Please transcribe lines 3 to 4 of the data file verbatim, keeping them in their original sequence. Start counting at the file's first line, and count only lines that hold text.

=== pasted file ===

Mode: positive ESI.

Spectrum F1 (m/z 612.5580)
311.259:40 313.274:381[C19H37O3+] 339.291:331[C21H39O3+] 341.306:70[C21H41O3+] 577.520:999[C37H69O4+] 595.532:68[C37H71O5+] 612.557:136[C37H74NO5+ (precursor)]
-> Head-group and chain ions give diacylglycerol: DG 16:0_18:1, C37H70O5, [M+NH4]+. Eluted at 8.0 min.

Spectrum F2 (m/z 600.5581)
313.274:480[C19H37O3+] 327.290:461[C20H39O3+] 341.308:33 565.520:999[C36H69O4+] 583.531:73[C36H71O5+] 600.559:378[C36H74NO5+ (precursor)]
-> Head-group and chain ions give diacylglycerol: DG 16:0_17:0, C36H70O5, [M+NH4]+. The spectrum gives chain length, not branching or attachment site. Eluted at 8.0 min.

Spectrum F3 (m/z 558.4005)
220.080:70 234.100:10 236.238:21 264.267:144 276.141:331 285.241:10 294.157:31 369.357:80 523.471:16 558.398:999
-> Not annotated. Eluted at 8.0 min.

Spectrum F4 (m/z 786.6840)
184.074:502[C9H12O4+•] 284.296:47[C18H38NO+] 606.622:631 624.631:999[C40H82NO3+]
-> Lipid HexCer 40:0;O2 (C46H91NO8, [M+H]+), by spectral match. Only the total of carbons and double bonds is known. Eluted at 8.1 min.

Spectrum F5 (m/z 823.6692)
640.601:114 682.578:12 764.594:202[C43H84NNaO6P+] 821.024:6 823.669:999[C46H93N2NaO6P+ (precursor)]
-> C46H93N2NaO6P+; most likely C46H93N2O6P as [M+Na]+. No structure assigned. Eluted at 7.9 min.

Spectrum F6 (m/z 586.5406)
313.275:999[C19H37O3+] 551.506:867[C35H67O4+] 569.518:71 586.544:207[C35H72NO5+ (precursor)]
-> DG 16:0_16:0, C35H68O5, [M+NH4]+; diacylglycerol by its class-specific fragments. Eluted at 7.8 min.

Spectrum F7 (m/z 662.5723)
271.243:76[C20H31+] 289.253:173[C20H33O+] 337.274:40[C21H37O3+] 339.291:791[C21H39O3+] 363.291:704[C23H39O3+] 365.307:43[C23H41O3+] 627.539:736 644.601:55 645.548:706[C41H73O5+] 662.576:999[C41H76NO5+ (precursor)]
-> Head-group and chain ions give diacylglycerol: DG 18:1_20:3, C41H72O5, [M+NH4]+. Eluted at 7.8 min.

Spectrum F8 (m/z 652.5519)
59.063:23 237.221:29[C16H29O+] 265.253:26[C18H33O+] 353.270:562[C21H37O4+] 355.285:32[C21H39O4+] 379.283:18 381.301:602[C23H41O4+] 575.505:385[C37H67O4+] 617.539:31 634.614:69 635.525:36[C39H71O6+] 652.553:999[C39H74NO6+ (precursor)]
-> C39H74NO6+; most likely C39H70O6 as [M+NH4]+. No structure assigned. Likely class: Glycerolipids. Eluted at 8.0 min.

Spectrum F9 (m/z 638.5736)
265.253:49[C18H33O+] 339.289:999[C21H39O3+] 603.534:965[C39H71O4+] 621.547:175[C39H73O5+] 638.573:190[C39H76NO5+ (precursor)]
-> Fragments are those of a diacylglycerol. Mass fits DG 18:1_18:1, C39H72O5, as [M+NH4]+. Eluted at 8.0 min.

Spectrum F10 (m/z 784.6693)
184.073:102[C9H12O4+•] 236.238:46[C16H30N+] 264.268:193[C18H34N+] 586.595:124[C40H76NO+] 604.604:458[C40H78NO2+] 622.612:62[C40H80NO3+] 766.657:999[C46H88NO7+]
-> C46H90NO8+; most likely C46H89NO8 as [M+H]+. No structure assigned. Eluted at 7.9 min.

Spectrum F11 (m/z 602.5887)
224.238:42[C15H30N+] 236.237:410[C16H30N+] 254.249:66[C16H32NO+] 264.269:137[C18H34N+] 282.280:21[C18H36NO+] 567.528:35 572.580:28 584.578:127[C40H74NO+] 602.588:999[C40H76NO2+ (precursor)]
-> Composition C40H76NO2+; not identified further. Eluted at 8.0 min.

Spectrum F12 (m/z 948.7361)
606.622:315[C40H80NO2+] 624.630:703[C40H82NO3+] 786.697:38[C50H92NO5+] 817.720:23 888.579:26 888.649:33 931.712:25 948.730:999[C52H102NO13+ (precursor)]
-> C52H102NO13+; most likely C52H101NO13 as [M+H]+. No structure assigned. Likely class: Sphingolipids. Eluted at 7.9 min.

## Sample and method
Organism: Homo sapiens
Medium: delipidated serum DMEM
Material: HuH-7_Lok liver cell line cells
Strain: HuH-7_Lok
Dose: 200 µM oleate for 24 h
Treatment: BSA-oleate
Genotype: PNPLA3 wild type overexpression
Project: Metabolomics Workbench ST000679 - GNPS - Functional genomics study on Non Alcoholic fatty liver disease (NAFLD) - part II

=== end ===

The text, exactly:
311.259:40 313.274:381[C19H37O3+] 339.291:331[C21H39O3+] 341.306:70[C21H41O3+] 577.520:999[C37H69O4+] 595.532:68[C37H71O5+] 612.557:136[C37H74NO5+ (precursor)]
-> Head-group and chain ions give diacylglycerol: DG 16:0_18:1, C37H70O5, [M+NH4]+. Eluted at 8.0 min.